Supreme Court To Hear Case Of Woman Forced To Create Websites For LGBT Causes Against Religious Beliefs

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FILE PHOTO: United States Supreme Court issues rulings on Captiol Hill in Washington

The U.S. Supreme Court agreed to hear the case of a web designer fighting a Colorado law that forces her to promote messages against her religious beliefs, the court announced Tuesday.

Lorie Smith of 303 Creative asked the court to review the 10th Circuits’ ruling that Colorado’s Anti-Discrimination Act requires Smith to engage in speech that violates her conscience, according to the Alliance Defending Freedom, which is representing her.

The Colorado law in question requires Smith to create websites for same-sex weddings against her personal beliefs. Smith is willing to work with all people regardless of sexual orientation and to create content for customers who are LGBT, according to court documents, but she refuses to promote messages she finds objectionable.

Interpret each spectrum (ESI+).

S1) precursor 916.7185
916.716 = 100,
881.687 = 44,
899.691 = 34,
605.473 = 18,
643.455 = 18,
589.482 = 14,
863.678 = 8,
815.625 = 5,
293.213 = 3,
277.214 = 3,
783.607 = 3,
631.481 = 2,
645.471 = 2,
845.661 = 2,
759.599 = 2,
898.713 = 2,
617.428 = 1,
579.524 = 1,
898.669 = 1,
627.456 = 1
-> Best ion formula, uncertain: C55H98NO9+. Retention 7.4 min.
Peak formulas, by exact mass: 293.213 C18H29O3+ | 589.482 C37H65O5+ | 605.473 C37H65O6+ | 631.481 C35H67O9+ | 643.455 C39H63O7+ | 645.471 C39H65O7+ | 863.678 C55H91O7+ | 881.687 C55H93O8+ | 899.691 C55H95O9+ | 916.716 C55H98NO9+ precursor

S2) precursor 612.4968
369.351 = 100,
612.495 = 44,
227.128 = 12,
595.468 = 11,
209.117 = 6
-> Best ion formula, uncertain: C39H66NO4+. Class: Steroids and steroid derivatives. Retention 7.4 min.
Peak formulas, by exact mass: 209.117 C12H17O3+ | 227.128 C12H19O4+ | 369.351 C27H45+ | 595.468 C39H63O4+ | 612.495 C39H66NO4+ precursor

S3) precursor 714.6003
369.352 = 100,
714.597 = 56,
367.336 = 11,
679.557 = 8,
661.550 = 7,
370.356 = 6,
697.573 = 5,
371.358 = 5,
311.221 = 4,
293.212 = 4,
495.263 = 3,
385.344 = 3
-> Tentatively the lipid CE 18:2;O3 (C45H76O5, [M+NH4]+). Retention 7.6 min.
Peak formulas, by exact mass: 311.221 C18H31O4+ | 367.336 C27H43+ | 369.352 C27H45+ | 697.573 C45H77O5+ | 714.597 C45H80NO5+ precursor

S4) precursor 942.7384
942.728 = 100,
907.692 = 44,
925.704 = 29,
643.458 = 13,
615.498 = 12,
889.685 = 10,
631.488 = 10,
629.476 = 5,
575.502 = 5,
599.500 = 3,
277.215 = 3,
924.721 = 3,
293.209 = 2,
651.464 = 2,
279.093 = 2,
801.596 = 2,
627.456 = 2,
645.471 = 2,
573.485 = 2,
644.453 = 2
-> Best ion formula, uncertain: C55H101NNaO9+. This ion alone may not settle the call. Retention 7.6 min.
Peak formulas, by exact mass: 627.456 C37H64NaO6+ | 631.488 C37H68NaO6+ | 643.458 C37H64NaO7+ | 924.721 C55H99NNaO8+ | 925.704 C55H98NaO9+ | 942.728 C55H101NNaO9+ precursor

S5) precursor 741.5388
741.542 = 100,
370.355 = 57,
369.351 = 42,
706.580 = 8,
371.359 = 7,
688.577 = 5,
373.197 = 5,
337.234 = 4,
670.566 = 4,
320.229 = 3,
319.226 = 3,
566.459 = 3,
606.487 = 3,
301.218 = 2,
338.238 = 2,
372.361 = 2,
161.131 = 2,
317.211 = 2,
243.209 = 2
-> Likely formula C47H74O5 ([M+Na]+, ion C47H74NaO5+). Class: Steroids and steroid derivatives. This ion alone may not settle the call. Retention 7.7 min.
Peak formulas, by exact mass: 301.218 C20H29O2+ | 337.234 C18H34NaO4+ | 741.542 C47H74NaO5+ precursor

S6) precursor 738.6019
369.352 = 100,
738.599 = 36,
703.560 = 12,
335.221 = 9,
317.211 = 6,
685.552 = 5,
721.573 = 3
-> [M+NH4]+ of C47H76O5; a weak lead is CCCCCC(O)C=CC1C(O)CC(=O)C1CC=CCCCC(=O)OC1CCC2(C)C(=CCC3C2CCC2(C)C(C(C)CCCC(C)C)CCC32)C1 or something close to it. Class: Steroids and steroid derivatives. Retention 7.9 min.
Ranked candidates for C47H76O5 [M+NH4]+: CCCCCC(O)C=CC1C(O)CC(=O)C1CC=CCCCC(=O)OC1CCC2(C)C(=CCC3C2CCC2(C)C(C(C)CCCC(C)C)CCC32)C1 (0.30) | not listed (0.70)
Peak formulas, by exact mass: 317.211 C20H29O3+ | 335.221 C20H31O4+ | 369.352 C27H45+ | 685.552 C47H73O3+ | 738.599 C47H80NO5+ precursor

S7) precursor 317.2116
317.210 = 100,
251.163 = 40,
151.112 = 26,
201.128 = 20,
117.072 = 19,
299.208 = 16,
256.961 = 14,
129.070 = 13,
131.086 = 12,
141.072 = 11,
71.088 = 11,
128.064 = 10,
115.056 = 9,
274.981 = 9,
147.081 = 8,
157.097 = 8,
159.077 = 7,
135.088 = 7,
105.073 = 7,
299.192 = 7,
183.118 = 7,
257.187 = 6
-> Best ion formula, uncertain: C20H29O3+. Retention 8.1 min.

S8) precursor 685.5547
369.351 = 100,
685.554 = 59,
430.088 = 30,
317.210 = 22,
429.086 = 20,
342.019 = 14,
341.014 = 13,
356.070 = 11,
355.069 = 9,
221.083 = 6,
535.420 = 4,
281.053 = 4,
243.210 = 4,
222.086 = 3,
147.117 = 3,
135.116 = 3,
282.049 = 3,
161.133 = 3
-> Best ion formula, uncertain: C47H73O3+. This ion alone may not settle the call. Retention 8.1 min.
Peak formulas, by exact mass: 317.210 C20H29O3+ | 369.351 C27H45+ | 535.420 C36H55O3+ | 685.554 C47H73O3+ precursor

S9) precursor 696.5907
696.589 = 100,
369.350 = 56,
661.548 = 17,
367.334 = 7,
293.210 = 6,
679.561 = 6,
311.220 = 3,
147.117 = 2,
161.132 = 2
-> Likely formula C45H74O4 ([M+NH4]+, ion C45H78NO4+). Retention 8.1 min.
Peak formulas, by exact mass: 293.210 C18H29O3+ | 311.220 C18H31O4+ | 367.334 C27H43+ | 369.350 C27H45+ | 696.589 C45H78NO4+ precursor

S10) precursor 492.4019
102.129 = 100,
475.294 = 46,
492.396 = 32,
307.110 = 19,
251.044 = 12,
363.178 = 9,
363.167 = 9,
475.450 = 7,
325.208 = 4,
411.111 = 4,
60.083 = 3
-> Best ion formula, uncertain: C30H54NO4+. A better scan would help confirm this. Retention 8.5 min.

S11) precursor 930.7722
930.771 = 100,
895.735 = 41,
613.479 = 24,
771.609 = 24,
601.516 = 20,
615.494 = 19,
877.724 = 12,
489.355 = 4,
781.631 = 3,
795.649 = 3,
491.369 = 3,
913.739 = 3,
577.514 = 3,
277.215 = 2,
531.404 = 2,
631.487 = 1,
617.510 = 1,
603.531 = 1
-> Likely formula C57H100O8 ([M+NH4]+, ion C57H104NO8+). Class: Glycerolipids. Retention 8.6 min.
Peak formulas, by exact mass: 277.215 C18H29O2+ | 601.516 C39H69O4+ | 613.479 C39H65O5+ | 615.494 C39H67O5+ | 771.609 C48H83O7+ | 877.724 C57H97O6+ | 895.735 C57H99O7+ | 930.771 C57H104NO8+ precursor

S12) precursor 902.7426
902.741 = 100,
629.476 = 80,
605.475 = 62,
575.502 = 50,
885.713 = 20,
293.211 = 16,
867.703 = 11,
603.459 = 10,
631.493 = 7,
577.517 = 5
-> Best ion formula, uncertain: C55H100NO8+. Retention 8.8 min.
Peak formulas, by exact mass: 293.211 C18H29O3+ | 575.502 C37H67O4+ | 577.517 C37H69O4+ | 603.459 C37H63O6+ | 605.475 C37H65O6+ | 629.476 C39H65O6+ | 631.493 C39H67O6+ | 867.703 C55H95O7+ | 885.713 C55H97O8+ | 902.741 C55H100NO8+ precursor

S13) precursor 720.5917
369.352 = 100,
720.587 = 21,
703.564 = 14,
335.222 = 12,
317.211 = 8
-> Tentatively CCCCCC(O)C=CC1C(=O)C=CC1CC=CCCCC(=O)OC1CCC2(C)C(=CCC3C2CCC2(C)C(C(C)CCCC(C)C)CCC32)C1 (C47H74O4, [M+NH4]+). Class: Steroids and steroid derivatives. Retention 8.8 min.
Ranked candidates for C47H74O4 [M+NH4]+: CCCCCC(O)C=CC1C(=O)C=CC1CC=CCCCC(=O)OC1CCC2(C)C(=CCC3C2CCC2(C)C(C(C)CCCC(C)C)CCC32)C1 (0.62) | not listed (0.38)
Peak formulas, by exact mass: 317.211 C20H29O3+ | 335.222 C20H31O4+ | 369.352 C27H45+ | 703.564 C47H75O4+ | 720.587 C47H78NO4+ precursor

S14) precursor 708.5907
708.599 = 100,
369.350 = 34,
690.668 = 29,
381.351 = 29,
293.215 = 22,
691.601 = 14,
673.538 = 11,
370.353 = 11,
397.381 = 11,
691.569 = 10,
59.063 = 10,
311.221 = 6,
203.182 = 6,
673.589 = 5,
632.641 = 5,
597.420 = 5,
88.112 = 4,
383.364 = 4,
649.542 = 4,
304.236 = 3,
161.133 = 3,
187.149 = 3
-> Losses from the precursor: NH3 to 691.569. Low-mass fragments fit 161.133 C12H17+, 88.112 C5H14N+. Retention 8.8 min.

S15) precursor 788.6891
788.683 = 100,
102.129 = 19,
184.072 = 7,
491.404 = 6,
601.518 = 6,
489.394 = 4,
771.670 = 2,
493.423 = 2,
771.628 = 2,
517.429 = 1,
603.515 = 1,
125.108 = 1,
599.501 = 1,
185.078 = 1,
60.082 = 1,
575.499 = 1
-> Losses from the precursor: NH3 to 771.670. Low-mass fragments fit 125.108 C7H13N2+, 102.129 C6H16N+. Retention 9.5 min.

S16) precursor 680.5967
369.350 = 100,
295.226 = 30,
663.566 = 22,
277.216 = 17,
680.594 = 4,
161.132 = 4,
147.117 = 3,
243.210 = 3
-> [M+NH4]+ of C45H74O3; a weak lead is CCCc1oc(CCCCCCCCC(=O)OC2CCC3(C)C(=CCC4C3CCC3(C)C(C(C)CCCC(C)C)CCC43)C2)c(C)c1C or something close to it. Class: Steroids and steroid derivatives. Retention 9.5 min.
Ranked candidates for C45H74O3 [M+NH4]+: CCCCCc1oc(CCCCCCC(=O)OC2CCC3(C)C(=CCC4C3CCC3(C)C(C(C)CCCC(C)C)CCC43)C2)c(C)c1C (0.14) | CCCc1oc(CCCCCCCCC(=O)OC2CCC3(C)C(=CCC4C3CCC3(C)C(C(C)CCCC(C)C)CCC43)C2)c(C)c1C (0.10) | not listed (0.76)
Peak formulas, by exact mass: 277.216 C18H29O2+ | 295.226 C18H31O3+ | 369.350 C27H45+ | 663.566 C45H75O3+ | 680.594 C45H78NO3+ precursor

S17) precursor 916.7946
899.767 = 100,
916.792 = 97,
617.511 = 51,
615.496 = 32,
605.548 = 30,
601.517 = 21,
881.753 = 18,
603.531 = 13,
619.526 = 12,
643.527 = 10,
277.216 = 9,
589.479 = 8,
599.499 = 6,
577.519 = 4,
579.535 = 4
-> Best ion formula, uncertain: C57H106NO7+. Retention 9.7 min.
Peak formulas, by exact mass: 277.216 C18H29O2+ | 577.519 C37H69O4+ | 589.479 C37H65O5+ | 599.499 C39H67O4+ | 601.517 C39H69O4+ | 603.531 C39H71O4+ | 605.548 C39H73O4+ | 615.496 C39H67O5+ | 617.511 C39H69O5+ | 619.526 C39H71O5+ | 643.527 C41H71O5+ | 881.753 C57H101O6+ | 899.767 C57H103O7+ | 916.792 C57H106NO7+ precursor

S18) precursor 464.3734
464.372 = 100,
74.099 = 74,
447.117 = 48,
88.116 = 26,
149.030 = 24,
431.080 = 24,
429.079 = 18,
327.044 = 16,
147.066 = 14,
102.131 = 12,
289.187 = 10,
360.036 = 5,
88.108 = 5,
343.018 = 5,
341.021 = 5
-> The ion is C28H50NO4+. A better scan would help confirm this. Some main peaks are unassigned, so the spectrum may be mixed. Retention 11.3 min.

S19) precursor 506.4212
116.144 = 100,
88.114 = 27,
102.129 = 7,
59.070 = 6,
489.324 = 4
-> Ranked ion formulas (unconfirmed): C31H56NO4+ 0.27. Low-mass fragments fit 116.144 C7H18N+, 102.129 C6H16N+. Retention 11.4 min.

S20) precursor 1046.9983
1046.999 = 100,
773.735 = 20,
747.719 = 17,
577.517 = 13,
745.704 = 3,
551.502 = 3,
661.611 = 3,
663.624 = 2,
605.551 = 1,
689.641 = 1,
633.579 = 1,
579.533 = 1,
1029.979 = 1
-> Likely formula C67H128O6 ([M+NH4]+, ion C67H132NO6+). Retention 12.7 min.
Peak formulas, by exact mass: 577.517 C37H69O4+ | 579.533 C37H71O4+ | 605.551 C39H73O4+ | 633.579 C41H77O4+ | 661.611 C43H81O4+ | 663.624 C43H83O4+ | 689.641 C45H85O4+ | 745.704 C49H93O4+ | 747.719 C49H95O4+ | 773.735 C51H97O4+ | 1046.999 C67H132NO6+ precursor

The court granted certiorari to the case Tuesday and will consider “whether applying a public-accommodation law to compel an artist to speak or stay silent violates the Free Speech Clause of the First Amendment.”

The Colorado law allows secular artists to make “message-based refusals” to create certain content they disagree with, but targets religious artists, according to ADF.

“The government doesn’t have the power to silence or compel creative expression under the threat of punishment. It’s shocking that the 10th Circuit would permit Colorado to punish artists whose speech isn’t in line with state-approved ideology,” commented ADF General Counsel Kristen Waggoner, Smith’s attorney.

“Colorado has weaponized its law to silence speech it disagrees with, to compel speech it approves of, and to punish anyone who dares to dissent,” she added.

The Anti-Discrimination Act is the same law that was used to sue Masterpiece Cakeshop owner Jack Phillips for refusing to bake cakes for same-sex weddings.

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